Meanwhile, at the Tuna’s epicurean table tonight his better half informed him the economy is doin jez fine . . . house sales are up and so is the stock market. H-m-m-m-m, lemme see, here . . . the shadow inventory of underwater houses has yet to reveal, existing housing inventory is declining oh so slowly, new house starts have fits, first-time unemployment claims have averaged 325,000 plus since whenever and unemployment has leveled out at under 8% (despite Obummer’s numerous pivots to boost employment), the market tanked yesterday ‘cause the Cannolis’ election mimicked the U.S.’s 2012 indecisive election . . . and on and on and on. And, oh, yes . . . the economy, according to King Obummer, is going over the cliff next week unless the Rs cough up more taxes, thus pulling wanting more $$$ out of the private sector while Court Jester Ben pumps more $$$ into the thereof—or sloooowly, every so sloooowly—pulls it out. Gotta luv that in and out, herky-jerky stuff.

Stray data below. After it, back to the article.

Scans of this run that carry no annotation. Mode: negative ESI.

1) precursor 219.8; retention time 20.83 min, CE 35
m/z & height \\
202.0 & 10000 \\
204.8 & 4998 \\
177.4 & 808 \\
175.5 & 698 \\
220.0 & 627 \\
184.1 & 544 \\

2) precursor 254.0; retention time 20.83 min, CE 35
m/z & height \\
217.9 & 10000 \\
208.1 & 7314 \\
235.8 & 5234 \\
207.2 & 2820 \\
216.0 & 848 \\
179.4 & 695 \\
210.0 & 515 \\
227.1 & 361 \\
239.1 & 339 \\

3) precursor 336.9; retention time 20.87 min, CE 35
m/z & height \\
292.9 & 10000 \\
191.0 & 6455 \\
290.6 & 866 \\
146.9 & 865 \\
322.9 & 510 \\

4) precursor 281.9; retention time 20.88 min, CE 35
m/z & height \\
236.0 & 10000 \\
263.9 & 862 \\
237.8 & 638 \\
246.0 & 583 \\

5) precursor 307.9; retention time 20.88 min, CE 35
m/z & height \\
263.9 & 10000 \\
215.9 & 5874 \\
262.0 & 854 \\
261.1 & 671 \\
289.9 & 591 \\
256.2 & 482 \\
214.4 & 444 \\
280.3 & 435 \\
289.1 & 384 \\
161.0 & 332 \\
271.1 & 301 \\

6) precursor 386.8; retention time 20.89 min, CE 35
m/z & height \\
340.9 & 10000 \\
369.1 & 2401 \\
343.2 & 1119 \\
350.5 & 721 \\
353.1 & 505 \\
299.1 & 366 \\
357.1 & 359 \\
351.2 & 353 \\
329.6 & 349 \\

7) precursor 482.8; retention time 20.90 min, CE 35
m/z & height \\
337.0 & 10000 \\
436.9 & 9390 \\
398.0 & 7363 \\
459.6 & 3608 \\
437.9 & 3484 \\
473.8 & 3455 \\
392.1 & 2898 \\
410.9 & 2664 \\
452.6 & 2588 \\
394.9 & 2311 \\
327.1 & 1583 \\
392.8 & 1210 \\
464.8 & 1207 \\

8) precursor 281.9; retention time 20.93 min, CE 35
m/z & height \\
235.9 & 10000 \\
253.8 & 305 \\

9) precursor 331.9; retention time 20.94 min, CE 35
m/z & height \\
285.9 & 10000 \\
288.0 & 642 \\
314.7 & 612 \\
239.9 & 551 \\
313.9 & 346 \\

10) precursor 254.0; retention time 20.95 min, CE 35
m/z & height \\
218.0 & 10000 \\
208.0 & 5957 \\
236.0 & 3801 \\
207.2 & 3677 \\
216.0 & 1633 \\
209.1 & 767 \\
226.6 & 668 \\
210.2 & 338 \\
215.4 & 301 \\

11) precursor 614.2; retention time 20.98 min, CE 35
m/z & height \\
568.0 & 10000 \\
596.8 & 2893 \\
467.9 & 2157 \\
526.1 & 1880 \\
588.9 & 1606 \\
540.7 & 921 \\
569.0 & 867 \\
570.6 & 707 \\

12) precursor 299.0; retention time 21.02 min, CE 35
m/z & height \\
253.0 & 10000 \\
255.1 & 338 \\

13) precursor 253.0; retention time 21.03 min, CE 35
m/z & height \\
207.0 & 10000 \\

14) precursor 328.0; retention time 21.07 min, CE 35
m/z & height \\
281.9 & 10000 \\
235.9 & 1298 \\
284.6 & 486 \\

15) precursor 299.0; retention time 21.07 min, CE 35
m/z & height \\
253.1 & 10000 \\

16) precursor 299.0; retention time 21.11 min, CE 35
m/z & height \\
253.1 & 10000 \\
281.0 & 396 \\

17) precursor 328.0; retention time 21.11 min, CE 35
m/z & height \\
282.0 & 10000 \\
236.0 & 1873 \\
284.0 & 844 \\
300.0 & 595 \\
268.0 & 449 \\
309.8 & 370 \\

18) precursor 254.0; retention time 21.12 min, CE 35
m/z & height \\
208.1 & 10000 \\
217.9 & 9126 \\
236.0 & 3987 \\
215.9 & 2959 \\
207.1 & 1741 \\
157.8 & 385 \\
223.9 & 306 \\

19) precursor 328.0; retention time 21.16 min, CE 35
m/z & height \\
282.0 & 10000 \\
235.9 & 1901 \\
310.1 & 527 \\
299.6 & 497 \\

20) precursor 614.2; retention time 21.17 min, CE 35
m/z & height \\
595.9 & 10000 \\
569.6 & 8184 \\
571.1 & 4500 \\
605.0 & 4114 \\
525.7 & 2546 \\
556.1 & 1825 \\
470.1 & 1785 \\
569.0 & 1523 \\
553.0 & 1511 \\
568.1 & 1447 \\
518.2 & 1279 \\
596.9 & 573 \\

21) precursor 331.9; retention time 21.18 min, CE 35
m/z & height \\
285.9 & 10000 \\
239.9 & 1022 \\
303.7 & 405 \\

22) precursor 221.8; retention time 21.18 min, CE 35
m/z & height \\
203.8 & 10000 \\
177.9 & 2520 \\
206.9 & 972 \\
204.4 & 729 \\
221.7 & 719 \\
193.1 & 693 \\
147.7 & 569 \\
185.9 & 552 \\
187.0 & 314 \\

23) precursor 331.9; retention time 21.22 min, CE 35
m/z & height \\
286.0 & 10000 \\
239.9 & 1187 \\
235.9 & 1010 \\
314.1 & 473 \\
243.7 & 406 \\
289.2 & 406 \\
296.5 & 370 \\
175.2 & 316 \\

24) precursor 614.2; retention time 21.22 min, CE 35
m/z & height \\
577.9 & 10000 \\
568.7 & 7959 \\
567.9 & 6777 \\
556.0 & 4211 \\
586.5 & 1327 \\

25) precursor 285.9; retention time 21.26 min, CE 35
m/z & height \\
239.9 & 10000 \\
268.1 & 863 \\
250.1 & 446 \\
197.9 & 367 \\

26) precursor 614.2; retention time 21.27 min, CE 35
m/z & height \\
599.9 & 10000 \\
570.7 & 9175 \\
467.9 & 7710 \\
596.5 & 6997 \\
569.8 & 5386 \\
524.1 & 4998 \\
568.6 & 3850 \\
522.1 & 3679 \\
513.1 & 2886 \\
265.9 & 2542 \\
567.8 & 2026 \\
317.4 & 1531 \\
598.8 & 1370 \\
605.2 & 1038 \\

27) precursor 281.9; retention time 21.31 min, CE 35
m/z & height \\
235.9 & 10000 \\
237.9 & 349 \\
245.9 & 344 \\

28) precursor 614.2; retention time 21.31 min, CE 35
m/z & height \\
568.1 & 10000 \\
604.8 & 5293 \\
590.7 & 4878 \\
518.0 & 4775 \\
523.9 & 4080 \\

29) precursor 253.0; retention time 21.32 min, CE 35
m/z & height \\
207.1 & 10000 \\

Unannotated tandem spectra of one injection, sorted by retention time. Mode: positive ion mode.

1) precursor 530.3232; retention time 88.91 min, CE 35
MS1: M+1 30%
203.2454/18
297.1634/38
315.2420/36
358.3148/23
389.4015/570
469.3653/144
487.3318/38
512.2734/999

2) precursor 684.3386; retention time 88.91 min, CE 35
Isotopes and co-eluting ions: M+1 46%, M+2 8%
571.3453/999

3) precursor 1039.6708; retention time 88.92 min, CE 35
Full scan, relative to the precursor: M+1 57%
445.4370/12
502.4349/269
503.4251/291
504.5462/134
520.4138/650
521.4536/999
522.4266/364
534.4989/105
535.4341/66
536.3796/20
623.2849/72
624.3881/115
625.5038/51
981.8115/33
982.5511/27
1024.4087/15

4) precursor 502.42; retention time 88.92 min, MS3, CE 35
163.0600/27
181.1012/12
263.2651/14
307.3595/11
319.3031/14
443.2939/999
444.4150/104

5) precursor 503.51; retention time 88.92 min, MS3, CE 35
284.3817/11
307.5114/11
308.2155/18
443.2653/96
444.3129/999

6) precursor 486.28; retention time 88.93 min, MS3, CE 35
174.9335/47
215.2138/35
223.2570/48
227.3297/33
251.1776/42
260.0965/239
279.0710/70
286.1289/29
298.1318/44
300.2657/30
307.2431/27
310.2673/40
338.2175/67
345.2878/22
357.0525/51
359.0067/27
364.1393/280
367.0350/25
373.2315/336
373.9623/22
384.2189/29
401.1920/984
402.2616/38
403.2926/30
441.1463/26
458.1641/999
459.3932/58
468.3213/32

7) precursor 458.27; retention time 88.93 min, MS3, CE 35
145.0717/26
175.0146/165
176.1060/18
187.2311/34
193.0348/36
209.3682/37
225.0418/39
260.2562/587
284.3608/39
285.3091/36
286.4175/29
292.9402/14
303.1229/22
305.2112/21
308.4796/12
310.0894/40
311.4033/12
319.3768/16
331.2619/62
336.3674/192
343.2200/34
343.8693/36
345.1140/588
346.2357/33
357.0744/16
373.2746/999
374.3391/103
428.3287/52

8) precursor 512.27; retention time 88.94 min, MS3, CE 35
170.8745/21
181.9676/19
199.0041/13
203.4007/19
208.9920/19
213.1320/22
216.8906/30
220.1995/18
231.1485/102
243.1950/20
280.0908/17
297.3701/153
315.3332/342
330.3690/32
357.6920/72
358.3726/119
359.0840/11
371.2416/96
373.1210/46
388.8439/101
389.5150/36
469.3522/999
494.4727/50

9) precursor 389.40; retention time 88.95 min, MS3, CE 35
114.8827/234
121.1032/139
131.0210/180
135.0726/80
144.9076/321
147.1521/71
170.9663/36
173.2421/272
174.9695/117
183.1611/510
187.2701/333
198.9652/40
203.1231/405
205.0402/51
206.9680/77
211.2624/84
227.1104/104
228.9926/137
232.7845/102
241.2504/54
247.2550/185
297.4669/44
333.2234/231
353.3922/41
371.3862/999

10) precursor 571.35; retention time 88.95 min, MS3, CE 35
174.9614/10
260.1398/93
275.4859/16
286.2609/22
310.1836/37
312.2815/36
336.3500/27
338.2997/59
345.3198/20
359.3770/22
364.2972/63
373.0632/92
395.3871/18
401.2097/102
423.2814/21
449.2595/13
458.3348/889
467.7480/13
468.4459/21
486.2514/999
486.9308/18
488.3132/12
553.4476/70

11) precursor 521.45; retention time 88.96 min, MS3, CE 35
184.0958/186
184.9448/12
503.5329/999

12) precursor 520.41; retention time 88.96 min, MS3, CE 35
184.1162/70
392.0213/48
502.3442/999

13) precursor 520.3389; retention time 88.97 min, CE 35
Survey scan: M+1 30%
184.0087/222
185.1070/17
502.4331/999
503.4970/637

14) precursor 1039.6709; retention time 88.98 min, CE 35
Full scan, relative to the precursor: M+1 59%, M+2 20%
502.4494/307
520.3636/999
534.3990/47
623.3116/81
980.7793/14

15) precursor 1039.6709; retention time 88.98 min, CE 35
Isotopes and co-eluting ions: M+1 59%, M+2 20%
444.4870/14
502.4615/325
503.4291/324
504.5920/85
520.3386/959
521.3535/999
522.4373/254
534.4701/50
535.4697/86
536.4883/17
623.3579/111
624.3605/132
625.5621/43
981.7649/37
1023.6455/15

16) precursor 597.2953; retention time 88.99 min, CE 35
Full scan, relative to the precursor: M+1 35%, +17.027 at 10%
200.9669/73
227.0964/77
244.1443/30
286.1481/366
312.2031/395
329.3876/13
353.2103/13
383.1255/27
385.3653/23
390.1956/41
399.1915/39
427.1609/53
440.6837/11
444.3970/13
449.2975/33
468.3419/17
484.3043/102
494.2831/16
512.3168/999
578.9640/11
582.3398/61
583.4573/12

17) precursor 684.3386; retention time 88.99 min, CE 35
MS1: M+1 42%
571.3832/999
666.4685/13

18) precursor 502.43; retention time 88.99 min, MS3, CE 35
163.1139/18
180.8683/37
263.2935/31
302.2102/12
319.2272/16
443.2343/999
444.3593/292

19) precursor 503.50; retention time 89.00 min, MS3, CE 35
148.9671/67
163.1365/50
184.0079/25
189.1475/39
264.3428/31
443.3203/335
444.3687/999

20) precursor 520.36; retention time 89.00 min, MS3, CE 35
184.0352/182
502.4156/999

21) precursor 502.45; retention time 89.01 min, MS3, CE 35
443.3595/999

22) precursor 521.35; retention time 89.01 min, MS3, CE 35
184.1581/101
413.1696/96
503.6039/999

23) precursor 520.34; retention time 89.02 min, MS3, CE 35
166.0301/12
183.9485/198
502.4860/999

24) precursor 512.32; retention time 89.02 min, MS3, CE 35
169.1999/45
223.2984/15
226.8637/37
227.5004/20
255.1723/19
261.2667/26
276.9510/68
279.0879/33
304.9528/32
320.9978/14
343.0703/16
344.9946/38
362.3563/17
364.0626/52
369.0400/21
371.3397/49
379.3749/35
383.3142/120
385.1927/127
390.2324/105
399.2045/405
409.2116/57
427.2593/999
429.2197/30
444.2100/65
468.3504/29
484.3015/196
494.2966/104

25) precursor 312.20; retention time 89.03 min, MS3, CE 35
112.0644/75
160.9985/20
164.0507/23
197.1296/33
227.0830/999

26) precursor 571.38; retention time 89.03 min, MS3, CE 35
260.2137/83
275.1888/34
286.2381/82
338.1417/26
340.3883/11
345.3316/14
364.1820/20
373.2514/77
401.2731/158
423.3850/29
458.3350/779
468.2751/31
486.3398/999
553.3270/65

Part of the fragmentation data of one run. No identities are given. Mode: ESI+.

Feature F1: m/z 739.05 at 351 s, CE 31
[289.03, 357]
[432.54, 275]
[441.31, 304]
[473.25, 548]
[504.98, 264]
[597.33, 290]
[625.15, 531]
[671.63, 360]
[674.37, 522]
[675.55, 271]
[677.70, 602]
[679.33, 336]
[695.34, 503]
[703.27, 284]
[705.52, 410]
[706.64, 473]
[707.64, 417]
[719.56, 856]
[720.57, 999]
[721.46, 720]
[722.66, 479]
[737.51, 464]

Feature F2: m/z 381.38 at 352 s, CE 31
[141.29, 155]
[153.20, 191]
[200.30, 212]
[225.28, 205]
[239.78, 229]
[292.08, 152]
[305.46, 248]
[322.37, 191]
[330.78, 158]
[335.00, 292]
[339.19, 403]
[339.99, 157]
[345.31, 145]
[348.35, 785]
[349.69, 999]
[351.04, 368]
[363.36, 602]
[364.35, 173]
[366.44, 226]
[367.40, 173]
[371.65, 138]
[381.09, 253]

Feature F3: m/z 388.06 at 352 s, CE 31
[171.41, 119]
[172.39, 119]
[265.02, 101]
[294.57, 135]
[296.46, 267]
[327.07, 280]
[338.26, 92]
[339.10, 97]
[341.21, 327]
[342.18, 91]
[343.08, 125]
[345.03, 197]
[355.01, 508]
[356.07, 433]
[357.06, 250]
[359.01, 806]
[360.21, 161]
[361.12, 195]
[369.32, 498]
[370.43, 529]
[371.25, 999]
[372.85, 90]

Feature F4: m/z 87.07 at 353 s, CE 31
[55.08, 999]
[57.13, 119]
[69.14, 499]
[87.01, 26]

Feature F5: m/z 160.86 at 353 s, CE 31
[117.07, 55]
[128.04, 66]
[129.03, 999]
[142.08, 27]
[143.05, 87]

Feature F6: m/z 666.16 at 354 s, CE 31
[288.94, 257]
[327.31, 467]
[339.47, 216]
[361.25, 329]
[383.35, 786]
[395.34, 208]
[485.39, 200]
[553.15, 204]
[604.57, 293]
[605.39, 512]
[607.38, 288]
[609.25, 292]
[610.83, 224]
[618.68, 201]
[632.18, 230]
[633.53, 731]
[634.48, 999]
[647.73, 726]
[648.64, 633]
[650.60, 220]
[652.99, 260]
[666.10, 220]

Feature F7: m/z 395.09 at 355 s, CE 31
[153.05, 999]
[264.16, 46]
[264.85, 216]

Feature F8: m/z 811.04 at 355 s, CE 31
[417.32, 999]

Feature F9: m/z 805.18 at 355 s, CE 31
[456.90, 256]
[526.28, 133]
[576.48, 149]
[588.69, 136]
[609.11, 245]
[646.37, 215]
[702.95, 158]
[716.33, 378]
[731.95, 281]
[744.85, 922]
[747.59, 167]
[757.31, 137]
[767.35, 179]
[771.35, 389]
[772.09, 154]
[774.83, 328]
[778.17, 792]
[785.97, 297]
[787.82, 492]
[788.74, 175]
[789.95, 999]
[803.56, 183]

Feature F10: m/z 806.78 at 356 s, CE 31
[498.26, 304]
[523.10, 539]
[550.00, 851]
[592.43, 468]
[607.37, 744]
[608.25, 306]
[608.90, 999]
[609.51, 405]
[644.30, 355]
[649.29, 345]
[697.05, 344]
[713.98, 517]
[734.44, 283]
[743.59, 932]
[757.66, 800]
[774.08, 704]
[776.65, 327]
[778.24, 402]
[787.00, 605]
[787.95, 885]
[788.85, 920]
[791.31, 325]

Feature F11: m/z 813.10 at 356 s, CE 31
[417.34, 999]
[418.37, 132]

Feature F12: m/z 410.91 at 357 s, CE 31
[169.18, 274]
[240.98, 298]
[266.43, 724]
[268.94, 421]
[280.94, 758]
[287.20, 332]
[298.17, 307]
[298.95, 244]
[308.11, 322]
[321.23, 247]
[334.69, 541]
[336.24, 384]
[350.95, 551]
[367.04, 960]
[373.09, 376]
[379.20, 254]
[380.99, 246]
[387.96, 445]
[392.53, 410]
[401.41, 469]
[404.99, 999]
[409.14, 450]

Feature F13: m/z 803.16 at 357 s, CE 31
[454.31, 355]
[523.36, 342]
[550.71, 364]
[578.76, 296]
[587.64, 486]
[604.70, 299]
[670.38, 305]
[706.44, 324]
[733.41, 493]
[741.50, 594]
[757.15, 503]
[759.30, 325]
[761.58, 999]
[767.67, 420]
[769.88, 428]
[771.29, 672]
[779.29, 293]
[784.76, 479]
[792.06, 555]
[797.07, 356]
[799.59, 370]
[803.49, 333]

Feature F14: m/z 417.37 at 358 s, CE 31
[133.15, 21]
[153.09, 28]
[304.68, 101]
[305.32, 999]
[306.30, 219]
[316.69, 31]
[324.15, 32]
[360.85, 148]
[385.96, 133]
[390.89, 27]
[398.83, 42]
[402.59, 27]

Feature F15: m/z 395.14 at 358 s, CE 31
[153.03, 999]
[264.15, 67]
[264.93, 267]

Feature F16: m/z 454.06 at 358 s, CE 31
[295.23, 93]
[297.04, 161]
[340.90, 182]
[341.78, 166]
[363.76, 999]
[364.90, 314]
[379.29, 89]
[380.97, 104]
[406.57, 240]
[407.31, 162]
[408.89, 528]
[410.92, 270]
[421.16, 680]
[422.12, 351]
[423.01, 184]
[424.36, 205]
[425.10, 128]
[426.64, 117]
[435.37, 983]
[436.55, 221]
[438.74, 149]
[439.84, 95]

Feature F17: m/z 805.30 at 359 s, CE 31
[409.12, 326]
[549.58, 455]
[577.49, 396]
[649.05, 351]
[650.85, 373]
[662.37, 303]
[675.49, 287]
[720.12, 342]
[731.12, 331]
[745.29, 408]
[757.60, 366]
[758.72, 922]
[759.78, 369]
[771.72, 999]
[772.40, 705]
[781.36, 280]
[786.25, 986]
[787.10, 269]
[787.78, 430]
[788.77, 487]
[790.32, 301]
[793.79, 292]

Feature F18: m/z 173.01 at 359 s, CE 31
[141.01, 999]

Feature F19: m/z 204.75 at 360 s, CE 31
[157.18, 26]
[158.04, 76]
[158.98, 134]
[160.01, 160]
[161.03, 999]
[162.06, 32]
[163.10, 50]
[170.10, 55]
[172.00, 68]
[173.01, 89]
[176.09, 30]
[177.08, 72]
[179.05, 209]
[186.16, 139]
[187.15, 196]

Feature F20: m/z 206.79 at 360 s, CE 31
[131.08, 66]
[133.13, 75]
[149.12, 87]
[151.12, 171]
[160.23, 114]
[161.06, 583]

The result will be an economic orgasmic inflation followed by a deflationary post coitus Marlboro, whilst the hand gently flicks the ashes of the burning, smoldering remains of what could have been the most productive economy, society, and culture in Western history. Hip-hip-hooray for the circular firing squad in D.C. But, let’s not mourn too much for them, for they are only doing the bidding of the voters who pulled the blue lever. Hey, guys . . . ya know I jez had to get that in. Not to disappoint.